he Shenandoah Valley evokes images of Scotch-Irish and German immigrants flowing to the frontier in colonial Virginia and establishing flourishing farms and small homesteads in the beautiful Blue Ridge and Allegheny Mountains and the broad valleys beneath. Travelling up the Valley from Winchester to Bristol, you pass many small towns, a couple small cities, hundreds of farms, with streams, rivers and battlefields scattered about in picturesque places. The town of Lexington is on many people’s lists of “best places to live in the United States.” Historian Bill Potter lives ten miles west of Lexington, Virginia in the hamlet of Rockbridge Baths and will be leading our Shenandoah Valley tour to some of the most important historic sites in the storied “Valley of Virginia.”
Historian Bill Potter
Home of General Stonewall Jackson
Grave of General Stonewall Jackson
Washington and Lee University
The Town of Lexington, Virginia
Virginia Military Institute
“The Old Gilham Place”
Joel Salatin at Polyface Farms
New Market Battlefield
New Market Battlefield Museum
Frontier Culture Museum
Included in This Tour
- All venue admissions and guide fees
- Farm tour and hot dog roast at Polyface Farm with Joel Salatin!
- BBQ Dinner and fellowship at Mr. Potter’s home “The Old Gilham Place”
- 2 Battlefield Tours — New Market and Port Republic
- 153rd Anniversary Battle of New Market Reenactment
- Stonewall Jackson’s Home, Church and Grave
- VMI — Washington and Lee College
- Individual electronic headsets for listening convenience
- Fantastic Christian fellowship
- Souvenir wooden rifle!
- Memories for a lifetime!
- Access to Landmark Events’ special discounted hotel rates
- Study Preparation section
Ticket Pricing Information
The Home of Stonewall Jackson, Lexington, Virginia
Military men still study the campaigns of General Thomas Jackson, “Stonewall.” Americans visit his battlefields, discuss his eccentricities, marvel at his tactics, and wonder at his Christian reputation. Few of them realize that his domestic life as a husband, church school teacher, and deacon reveal the inner man and represent the reality of a life lived for Christ, the inner man about which those who only study his campaigns can theorize or speculate. No place you can visit, of all the Stonewall Jackson historic sites, gives the complete picture of the character and soul of the man like his home in Lexington—the only one he ever owned.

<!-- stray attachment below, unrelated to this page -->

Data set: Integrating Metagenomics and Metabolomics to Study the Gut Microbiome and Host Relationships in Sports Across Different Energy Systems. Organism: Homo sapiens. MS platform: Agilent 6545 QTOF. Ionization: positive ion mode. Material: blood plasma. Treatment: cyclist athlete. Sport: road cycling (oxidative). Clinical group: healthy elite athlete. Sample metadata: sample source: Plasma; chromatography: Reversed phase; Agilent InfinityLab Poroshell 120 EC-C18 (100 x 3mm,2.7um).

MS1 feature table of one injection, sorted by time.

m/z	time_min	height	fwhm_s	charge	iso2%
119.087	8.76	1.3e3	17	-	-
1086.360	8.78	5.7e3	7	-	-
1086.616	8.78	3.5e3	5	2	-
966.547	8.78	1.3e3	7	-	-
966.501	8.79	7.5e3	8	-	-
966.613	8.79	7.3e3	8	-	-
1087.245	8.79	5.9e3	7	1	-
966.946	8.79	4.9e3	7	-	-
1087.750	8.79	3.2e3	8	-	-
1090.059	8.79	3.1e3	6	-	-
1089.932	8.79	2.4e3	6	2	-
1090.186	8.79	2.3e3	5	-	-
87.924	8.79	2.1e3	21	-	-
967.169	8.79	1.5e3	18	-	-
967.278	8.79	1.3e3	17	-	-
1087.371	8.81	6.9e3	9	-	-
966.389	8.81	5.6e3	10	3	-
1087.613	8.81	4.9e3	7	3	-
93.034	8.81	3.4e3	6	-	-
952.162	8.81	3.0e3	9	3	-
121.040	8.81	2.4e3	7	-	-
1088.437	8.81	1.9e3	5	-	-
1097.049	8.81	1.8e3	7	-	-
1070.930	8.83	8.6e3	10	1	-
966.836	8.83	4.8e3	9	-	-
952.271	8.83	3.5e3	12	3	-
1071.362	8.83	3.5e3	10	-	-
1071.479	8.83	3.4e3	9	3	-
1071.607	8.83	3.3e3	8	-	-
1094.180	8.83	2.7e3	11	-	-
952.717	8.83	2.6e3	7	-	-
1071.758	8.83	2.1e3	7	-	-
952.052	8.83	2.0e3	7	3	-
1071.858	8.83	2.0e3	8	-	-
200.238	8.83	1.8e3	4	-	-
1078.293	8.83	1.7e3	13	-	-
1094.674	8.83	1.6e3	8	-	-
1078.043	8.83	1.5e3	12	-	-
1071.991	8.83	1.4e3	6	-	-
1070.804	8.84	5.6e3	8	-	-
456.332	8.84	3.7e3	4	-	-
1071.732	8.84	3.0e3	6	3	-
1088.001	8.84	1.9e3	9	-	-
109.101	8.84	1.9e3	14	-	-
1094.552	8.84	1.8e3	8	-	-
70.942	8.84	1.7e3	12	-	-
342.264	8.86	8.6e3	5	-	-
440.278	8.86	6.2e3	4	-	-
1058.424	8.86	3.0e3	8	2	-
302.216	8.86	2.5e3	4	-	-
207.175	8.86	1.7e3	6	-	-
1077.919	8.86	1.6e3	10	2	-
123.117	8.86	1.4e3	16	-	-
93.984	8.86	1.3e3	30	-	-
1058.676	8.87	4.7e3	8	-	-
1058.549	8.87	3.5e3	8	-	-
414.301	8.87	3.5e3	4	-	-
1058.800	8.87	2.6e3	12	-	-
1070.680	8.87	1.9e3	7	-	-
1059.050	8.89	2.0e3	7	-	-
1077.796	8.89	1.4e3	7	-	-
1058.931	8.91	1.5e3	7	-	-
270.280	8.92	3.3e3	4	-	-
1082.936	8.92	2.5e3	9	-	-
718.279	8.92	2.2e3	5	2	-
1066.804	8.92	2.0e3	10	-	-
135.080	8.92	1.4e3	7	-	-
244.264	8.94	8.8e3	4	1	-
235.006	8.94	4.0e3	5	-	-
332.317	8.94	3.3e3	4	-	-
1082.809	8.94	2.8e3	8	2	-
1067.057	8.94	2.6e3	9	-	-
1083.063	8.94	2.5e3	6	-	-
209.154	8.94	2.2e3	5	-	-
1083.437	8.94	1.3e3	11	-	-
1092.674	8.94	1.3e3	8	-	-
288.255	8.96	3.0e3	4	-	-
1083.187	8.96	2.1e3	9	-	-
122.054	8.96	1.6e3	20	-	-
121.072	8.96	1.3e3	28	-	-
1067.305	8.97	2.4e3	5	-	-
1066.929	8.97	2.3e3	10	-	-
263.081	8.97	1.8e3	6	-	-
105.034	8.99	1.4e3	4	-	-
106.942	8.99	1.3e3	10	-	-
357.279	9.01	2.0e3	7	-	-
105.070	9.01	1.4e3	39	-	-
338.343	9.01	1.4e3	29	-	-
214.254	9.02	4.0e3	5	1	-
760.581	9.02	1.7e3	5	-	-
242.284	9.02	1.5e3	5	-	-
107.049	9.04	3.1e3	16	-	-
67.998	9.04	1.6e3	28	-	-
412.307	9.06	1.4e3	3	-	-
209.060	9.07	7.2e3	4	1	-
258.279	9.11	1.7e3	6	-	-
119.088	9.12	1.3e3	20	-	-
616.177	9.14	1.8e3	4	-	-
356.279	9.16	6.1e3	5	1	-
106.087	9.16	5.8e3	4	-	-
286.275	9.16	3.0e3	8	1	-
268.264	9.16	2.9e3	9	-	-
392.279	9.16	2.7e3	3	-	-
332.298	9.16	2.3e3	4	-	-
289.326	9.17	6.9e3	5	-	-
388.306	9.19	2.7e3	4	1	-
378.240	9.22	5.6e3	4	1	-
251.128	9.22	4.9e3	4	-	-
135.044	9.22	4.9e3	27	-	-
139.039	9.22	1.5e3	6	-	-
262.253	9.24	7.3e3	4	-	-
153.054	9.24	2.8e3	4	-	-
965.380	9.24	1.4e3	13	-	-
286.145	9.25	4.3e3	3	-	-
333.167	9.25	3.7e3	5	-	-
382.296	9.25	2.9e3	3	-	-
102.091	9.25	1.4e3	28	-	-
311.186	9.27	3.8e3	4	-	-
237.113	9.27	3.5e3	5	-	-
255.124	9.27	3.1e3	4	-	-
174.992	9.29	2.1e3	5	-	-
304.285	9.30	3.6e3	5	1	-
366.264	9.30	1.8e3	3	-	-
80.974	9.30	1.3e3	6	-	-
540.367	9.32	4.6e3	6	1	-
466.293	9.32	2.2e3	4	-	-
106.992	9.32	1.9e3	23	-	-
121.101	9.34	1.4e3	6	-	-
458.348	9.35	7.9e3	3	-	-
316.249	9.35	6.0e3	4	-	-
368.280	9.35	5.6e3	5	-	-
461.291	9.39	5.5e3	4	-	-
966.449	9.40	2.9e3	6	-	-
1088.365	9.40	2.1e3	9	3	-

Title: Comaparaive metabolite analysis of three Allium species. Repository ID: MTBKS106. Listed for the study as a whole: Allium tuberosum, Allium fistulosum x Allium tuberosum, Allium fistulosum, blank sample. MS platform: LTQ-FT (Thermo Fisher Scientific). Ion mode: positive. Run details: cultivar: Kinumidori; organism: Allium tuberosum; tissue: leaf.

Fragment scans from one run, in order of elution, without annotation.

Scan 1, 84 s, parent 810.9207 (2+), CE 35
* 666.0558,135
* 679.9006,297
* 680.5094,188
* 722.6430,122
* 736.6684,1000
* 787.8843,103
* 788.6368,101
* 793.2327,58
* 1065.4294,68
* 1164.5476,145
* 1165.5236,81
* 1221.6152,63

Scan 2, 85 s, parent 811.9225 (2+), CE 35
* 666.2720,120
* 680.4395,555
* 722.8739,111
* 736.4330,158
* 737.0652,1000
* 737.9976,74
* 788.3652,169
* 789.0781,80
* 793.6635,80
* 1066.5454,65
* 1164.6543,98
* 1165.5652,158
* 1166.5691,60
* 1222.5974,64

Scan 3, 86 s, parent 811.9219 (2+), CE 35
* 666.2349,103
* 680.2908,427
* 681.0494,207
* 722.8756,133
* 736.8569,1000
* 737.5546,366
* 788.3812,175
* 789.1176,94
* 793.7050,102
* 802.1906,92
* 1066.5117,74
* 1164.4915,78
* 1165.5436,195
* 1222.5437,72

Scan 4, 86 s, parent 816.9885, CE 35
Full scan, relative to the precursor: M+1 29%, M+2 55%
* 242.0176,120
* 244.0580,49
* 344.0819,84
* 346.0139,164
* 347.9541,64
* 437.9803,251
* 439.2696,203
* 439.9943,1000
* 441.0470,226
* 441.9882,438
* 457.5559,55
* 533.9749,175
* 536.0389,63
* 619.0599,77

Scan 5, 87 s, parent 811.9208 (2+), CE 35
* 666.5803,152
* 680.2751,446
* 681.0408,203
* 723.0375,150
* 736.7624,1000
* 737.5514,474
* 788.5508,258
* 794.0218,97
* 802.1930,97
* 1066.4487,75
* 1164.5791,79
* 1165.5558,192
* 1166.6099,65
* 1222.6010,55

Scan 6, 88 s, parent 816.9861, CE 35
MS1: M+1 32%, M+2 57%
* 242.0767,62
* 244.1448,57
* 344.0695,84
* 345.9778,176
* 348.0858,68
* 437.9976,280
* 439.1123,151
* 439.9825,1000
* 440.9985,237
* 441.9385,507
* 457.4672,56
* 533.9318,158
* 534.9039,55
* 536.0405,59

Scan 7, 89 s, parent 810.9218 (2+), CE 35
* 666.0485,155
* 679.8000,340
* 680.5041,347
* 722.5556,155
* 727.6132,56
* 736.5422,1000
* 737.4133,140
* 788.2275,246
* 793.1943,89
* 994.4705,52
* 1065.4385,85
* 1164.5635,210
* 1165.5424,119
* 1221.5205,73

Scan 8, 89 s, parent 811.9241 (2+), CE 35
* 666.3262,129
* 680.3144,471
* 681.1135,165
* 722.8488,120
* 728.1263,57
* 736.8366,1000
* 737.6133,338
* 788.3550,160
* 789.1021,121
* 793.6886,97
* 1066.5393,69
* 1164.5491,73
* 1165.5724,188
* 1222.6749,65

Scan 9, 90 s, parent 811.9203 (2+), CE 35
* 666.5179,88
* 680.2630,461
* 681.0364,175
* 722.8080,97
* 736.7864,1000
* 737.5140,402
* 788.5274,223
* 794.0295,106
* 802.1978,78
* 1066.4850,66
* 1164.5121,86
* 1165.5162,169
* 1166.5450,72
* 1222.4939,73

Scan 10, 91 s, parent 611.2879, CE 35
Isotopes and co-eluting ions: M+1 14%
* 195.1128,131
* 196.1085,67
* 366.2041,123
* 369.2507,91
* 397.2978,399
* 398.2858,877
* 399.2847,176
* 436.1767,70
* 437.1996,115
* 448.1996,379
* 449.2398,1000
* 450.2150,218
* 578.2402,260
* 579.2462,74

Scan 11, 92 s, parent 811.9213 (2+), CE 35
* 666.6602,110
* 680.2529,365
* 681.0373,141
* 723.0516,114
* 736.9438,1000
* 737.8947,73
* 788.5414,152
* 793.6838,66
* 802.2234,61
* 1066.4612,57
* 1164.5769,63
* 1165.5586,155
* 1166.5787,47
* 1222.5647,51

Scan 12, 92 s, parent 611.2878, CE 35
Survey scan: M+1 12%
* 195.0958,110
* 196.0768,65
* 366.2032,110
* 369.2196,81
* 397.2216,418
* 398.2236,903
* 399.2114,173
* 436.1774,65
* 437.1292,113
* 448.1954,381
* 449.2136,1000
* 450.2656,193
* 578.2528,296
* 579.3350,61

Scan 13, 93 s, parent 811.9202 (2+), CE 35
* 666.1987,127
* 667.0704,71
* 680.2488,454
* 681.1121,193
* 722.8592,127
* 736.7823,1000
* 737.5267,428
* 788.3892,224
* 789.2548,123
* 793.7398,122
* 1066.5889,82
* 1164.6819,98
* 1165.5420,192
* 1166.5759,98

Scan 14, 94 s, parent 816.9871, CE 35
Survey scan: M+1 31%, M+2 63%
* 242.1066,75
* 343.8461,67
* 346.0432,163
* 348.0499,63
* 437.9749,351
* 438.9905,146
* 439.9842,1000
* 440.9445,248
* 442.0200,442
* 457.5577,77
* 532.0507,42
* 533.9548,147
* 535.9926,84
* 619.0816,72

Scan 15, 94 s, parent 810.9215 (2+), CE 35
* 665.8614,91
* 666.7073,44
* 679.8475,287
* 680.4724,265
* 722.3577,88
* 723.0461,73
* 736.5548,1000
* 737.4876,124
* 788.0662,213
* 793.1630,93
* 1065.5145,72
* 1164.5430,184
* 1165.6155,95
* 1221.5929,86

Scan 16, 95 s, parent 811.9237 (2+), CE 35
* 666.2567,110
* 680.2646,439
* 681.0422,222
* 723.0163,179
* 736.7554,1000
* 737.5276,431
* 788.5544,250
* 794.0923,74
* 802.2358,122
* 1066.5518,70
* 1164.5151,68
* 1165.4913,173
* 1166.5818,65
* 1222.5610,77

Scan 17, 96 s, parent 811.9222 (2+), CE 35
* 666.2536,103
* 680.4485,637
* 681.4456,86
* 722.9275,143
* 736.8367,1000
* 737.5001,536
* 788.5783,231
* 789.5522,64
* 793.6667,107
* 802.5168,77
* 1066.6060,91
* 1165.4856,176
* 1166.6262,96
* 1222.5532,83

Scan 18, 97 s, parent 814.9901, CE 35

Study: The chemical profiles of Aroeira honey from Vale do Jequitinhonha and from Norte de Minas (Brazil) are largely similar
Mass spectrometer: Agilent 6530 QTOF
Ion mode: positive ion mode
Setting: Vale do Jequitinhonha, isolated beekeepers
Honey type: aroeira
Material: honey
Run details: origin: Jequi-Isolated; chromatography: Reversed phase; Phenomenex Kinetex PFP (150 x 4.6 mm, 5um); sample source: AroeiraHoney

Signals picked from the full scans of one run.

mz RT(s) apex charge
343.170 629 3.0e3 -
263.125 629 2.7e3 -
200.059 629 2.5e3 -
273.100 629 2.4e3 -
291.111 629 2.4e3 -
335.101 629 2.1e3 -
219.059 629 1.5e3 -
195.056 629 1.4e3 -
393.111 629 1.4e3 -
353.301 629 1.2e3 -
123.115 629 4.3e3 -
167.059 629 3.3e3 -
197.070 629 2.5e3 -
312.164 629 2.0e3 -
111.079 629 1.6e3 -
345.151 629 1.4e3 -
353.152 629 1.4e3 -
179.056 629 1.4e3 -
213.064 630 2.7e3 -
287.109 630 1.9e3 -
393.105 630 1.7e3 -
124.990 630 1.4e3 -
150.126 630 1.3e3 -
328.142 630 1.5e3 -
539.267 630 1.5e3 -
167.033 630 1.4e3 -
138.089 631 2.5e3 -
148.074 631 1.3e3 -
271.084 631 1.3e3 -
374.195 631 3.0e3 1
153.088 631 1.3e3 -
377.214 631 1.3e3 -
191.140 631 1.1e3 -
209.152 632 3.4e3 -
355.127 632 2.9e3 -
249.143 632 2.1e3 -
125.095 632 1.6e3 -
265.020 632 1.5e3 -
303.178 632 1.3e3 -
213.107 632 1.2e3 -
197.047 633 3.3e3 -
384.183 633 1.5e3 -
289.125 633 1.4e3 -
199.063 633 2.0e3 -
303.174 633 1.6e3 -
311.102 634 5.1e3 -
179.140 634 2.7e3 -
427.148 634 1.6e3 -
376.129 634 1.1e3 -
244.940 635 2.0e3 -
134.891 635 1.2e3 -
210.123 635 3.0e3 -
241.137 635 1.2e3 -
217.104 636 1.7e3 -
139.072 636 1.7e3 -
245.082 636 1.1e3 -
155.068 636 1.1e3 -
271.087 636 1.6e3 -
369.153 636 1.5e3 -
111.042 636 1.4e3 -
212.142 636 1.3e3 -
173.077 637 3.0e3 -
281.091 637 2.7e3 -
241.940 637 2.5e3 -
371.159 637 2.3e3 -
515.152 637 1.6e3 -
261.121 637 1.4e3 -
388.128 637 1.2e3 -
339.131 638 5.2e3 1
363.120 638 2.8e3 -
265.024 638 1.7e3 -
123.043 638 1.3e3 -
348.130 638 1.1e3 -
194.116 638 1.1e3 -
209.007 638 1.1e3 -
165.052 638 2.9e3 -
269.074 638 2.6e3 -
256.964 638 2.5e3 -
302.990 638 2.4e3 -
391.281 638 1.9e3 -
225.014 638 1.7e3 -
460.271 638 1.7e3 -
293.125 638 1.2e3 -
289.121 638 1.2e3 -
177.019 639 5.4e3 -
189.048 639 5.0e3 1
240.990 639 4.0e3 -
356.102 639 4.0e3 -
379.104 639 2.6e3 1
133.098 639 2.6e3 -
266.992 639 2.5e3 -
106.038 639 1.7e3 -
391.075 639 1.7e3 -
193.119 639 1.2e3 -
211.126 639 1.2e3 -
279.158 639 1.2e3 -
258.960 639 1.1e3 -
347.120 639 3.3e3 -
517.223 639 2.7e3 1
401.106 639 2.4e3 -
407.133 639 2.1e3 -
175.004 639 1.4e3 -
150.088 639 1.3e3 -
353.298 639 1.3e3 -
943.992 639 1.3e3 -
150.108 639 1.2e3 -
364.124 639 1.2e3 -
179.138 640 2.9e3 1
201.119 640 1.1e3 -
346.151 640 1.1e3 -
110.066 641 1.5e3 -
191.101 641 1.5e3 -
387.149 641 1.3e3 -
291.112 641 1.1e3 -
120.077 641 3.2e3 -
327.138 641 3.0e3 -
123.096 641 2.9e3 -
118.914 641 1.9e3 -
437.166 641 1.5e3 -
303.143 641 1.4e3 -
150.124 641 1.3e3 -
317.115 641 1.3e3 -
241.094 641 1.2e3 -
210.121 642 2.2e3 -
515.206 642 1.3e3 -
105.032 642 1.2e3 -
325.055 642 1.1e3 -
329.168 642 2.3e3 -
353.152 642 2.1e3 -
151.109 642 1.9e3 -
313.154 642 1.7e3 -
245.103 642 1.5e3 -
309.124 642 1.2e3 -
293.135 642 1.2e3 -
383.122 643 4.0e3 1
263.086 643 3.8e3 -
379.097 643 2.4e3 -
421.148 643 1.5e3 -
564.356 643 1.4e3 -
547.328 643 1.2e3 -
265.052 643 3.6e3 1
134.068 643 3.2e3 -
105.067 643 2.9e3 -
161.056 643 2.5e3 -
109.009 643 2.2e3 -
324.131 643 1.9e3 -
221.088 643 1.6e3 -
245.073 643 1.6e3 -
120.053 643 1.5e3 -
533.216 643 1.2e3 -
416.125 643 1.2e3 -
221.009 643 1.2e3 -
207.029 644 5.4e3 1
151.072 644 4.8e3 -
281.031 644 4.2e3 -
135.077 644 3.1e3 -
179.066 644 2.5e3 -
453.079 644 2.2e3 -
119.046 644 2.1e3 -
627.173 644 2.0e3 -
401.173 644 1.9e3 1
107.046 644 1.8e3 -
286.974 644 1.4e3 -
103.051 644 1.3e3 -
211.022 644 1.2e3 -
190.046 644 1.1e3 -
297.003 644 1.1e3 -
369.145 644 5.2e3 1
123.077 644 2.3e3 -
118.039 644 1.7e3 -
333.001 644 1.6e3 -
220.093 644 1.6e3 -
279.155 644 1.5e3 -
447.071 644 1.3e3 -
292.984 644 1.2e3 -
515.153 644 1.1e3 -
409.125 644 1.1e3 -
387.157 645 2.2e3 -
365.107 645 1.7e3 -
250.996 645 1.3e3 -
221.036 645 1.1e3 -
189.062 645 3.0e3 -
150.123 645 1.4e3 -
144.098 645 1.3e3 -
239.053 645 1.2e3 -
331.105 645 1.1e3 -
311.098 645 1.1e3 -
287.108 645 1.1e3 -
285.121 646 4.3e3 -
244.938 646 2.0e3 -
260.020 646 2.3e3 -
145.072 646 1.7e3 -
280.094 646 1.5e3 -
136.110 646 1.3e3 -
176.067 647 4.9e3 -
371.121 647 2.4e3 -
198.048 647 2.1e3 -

Stonewall Jackson Home
Stonewall Jackson Home, Rear
First Presbyterian Church of Lexington
Stonewall Jackson, in the Providence of God, became a member of this historic church. He taught a “colored Sunday School” and served as a deacon for several years. Bill Potter will teach on Jackson’s role as a churchman and teacher and of his heart for the souls of his friends and neighbors, especially the enslaved population. We shall see the future general as he lived out his Christian life among God’s people, in a church pastored at that time by a great preacher and wise counselor William S. White.
The Gravesite of Stonewall Jackson
He still stands there—in granite, often festooned with wreaths and lemons. He would likely be embarrassed by all the fuss over his monument and memorialization. He attributed all his success to the grace of God and lived all his life for the Glory of God. And that is how we should see him also. How we memorialize our heroes can help us understand who they were and their importance in American history. But we must also see them in the way they understood themselves and how they lived their life, in this case, always with eyes on eternity.
The Virginia Military Institute Museum in Jackson Hall
We will visit this small but highly significant museum on the campus of VMI. The Institute has educated thousands of men for military service, engineering, and business since its founding in 1839. In the 1850s, Major Thomas Jonathan Jackson taught a generation of young men “natural and experimental philosophy and Artillery drill” for the ten years prior to the Civil War. Almost every one of his students served in the War Between the States, and he commanded many of them in battle. This impressive museum contains a full range of Jackson artifacts and tells the story of a military training institute that continues to educate men for many fields of service.
Lee Chapel and General Robert E. Lee’s Mausoleum, Campus of Washington & Lee University, Lexington
Following the surrender of the Army of Northern Virginia at Appomattox Court House in April, 1865, fifty-eight year old Robert E. Lee was faced with the prospect of finding work to support his invalid wife and himself after a forty-one year career as an army officer. He determined he could do the most good training young men of the South to use their gifts and skills to help their families and region recover from the devastating war, and take their place in a United States that had changed in dramatic fashion in the previous decade. He served as President of Washington College in Lexington, Virginia for the last five years of his life, accomplishing in large measure the very goals he established at the beginning. His office is preserved as he left it, a museum has been established to commemorate his life and the chapel represents both George Washington and Lee on the campus of the University that bears their name.